This stylistic mastery is no less prevalent than with the game’s Wicked Weaves and Infernal Demons. As Bayonetta executes long combos and fills her magic gauge, she is able to lash out with all manner of large-scale weapon attacks and demon summonings that aid in decimating everything around her. Should she fill her magic gauge, she can enable her Umbran Climax to super-power all of her abilities, regenerate some of her health and become a devastating force on the battlefield.
These abilities and a mastery of Witch Time are essential for success in the game’s boss encounters which find Bayonetta pitted against massive creatures whose attacks often encompass the whole screen. They are visually impressive and effective use of Witch Time can lead to some incredibly flashy and rewarding combos, but they also represent one of the game’s weaknesses.
Strategy is rarely an issue in these battles. Everything comes down to reading and reacting to the tells of enemy attacks. While the bosses all make for eye-catching set pieces, they rarely boil down to much more than damage sponges. This is not to say that they are easy by any stretch of the imagination, as they can make for a very real challenge, but a little more strategic thinking would have been welcomed in these encounters.
In addition to this, it should come as little surprise that the camera can sometimes have difficulty keeping up with the frenetic onscreen action. With enemies coming from all sides and bosses often taking up more than the real estate provided by your screen, it can sometimes get caught at awkward angles. This not only obscures the beauty of the carnage onscreen, but can also lead to moments of frustration that disrupt the flow that is required of the game’s combat.
This frustration is furthered by the game’s underwater and flying combat which feel like a jolting departure from the silky-smooth ground combat. These instances, particularly while flying, take much of Bayonetta’s mobility away in favor of delivering over-the-top cinematic moments in battle. Outside of activating Witch Time and attacking, much of these sequences seemingly play on autopilot. Despite this, it’s impossible to deny their visual splendor of these segments and they are often short enough and lead right back into more glorious hand-to-hand combat on the ground.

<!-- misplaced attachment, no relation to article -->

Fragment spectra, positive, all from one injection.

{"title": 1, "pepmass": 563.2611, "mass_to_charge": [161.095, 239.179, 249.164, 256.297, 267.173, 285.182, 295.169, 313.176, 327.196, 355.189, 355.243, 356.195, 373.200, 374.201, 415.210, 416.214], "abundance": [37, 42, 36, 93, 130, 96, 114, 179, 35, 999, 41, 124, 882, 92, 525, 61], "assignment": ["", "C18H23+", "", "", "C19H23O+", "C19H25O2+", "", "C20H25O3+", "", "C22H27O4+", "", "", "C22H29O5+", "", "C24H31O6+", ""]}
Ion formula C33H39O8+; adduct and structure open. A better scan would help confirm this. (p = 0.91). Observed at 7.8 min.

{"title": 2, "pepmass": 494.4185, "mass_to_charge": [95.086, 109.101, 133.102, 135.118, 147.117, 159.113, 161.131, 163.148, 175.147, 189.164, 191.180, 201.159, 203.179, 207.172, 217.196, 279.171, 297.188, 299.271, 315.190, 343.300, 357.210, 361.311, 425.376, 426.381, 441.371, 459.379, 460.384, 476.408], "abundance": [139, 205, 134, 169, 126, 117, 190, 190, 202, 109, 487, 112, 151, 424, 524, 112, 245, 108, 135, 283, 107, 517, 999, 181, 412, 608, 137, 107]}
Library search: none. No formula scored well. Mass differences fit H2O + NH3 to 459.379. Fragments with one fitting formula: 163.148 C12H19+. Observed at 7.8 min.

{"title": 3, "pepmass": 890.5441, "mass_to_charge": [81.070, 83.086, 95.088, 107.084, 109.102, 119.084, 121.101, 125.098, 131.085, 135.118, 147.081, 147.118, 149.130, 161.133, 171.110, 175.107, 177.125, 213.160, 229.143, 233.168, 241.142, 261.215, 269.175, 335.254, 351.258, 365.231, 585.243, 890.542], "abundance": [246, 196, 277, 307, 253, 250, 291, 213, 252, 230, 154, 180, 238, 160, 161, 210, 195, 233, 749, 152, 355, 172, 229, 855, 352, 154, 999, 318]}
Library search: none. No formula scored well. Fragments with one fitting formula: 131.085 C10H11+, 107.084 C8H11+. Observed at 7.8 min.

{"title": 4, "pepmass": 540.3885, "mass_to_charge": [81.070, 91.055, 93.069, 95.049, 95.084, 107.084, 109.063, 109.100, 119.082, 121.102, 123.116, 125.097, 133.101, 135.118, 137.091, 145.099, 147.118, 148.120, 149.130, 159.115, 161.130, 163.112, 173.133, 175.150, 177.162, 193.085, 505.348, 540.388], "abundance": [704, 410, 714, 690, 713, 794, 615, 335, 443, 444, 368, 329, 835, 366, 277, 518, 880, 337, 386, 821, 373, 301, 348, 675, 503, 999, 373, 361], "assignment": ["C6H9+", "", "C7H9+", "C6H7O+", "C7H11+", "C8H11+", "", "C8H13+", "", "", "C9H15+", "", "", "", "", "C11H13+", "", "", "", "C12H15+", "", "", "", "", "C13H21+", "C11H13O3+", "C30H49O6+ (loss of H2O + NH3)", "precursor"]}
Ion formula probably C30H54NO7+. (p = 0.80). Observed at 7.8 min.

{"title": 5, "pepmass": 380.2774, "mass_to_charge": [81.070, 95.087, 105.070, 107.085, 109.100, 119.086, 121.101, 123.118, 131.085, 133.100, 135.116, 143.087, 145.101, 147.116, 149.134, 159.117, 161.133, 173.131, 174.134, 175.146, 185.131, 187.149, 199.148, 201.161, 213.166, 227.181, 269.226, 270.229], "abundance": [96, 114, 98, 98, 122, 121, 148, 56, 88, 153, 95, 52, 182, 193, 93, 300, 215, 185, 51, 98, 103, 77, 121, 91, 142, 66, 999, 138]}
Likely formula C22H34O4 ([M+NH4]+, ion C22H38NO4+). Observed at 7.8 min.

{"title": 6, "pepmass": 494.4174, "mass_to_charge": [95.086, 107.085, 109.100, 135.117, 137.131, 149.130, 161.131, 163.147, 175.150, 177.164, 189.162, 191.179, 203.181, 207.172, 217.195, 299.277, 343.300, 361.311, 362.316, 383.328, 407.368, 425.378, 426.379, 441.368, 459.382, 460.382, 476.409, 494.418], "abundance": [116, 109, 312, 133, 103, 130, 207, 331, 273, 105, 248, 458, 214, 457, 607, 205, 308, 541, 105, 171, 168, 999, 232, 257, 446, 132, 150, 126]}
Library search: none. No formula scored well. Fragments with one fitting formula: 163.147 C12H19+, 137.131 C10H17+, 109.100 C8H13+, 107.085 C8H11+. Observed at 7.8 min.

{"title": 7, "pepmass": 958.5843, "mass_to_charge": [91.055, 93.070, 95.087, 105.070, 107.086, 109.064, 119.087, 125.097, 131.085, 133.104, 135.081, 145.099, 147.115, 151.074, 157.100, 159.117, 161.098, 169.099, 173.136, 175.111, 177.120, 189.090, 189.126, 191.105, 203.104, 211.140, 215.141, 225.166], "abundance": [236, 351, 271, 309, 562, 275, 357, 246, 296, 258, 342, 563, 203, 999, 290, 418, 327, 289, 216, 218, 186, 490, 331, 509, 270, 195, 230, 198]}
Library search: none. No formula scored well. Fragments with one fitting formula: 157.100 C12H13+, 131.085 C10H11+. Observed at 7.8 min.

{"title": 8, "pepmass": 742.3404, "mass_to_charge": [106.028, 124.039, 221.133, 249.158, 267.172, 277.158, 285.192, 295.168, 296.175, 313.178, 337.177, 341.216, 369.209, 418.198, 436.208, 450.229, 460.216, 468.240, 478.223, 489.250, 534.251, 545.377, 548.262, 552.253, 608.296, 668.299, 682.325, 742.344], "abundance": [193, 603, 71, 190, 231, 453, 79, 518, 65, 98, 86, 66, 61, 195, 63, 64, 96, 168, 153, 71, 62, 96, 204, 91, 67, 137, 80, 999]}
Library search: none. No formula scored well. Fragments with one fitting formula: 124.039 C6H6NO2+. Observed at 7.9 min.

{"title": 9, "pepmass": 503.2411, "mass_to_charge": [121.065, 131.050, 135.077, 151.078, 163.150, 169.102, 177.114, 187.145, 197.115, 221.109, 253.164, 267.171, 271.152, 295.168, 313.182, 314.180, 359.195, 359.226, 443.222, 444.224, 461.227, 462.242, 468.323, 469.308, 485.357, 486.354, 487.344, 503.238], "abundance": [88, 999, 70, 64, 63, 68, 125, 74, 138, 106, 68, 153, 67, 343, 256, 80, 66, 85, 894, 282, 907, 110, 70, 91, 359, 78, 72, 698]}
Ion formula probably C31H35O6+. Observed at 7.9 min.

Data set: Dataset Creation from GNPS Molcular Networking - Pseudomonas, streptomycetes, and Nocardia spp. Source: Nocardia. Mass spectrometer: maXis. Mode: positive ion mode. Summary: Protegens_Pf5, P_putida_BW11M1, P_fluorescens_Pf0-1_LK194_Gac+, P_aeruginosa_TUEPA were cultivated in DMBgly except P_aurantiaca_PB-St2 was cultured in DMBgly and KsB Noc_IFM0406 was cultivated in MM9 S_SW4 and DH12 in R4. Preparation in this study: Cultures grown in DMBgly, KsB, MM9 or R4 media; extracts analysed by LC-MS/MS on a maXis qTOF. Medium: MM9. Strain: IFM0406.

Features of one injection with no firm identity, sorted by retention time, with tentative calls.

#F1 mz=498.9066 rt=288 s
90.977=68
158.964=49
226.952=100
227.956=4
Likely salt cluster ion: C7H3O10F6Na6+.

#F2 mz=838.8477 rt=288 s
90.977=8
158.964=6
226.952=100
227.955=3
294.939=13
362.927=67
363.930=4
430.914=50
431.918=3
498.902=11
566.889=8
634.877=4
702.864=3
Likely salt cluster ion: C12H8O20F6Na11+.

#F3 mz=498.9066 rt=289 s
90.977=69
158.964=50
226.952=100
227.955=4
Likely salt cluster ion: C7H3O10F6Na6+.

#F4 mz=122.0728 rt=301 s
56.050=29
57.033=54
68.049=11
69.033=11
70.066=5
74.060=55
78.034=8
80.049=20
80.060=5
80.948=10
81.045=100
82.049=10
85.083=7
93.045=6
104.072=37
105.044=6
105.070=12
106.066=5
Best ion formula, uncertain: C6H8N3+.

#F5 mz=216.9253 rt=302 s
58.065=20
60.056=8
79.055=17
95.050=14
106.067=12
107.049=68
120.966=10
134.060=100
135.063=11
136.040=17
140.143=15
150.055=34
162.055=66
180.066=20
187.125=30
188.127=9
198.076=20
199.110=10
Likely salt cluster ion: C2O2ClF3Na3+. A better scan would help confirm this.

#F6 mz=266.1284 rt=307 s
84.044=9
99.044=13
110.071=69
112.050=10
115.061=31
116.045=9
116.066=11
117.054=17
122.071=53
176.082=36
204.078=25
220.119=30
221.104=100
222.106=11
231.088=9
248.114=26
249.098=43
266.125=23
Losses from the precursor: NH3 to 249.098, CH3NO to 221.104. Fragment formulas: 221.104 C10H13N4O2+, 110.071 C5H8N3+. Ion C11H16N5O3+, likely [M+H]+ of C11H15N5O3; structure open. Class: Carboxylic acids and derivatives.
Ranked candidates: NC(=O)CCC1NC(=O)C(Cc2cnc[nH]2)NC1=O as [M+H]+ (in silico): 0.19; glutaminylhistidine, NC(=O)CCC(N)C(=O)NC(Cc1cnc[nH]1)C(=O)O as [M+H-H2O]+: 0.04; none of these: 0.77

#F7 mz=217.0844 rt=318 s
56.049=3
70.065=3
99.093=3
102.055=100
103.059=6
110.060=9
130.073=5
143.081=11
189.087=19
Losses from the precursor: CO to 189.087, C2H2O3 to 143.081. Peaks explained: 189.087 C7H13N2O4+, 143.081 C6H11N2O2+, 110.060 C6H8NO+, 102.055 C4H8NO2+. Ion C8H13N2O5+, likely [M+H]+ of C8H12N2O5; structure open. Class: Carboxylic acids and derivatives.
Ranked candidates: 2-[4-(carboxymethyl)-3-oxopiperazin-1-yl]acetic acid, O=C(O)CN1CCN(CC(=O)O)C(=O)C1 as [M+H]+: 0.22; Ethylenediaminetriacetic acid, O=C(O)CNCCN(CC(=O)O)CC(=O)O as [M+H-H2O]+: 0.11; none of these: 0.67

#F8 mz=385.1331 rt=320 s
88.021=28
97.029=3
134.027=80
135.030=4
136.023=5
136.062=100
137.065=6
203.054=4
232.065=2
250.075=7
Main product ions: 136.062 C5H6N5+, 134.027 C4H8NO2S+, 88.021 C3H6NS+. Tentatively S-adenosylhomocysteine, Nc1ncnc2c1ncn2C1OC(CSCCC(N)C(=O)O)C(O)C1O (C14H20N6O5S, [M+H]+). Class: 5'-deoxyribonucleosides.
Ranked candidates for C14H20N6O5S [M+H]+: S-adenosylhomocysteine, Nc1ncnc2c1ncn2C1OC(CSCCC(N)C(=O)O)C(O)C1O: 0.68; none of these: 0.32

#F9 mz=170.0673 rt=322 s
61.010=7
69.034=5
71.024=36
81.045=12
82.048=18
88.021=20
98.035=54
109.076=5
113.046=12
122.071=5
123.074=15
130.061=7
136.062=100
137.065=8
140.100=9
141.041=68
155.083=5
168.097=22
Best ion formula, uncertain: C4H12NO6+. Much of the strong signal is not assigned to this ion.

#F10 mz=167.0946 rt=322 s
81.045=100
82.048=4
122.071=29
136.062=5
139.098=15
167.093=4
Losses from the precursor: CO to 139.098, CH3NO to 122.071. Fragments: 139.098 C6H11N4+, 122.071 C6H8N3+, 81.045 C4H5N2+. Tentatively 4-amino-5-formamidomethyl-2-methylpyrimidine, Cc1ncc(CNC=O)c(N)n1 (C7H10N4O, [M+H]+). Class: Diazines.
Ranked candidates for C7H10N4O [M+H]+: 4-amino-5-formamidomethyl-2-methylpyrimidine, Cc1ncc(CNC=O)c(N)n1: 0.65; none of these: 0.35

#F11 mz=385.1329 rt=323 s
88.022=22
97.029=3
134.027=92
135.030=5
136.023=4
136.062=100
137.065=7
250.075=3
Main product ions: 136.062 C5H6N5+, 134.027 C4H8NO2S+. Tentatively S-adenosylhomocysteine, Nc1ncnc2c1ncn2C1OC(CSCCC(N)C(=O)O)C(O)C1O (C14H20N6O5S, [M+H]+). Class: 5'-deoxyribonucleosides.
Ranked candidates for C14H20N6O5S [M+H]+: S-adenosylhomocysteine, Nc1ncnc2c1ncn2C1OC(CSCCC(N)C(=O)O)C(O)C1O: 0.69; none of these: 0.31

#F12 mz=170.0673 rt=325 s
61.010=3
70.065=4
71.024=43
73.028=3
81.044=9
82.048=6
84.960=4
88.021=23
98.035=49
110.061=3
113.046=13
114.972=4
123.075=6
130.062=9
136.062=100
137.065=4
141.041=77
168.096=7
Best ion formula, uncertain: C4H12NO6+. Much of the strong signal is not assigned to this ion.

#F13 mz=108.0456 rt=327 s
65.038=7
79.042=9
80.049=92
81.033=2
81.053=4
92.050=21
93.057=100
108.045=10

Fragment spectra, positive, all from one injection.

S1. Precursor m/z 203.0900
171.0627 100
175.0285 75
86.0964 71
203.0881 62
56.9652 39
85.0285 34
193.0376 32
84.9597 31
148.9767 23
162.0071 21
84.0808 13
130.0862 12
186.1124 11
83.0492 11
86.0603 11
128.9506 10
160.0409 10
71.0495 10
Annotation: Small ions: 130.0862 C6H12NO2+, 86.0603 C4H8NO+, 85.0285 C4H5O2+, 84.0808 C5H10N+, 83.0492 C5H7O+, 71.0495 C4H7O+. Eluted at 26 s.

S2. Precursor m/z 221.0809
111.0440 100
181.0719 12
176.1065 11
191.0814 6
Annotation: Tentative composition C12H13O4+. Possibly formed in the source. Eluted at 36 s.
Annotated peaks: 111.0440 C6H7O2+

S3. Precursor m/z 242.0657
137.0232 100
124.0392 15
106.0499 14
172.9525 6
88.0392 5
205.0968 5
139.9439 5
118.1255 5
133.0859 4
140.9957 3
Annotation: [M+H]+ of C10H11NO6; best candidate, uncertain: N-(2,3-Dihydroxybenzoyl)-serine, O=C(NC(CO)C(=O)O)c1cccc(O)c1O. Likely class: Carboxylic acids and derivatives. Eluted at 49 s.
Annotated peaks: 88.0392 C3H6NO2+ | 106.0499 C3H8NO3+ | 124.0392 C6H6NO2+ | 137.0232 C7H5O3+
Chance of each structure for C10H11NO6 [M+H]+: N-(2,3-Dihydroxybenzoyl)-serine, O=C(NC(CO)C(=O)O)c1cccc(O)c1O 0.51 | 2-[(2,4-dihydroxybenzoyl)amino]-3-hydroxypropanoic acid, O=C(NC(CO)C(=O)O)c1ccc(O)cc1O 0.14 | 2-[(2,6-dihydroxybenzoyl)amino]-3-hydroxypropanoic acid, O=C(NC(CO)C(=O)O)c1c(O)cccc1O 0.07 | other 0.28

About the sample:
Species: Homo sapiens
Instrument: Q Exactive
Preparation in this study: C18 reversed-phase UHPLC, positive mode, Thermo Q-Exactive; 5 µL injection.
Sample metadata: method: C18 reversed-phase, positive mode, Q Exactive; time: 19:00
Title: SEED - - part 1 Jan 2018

These frustrating points aside, Bayonetta 2 stands as one of the strongest offerings in the Wii U’s catalog. Add to this the value of having the original game packed in with it as well as the addition of Nintendo-centric outfits that provide quirky flavor and gameplay additions like Bayonetta’s dash turning into Samus’ morph ball and you’ve got a full-bodied experience that’s worth making the jump for.
The game can be completed in about 10 hours, but between a wealth of unlockable outfits, accessories and abilities as well as stages that encourage replayability to attain higher medal ratings, there’s a lot to love in Bayonetta 2. For those who want to take their talent online, there’s also the addition of multiplayer mode Tag Climax which tasks players with competing against one another in a series of challenging battles that they bet on in order to rake in the highest number of Halos, the game’s currency.
It may be a divisive experience, but for fans of Bayonetta’s mystique and over-the-top style, Bayonetta 2 is an essential experience. It has its share of flaws that are consistent with the genre’s history, but in the end, these complaints aren’t enough to upend the forward momentum that Platinum Games has injected into the game.
Bayonetta 2 is available exclusively on the Nintendo Wii U.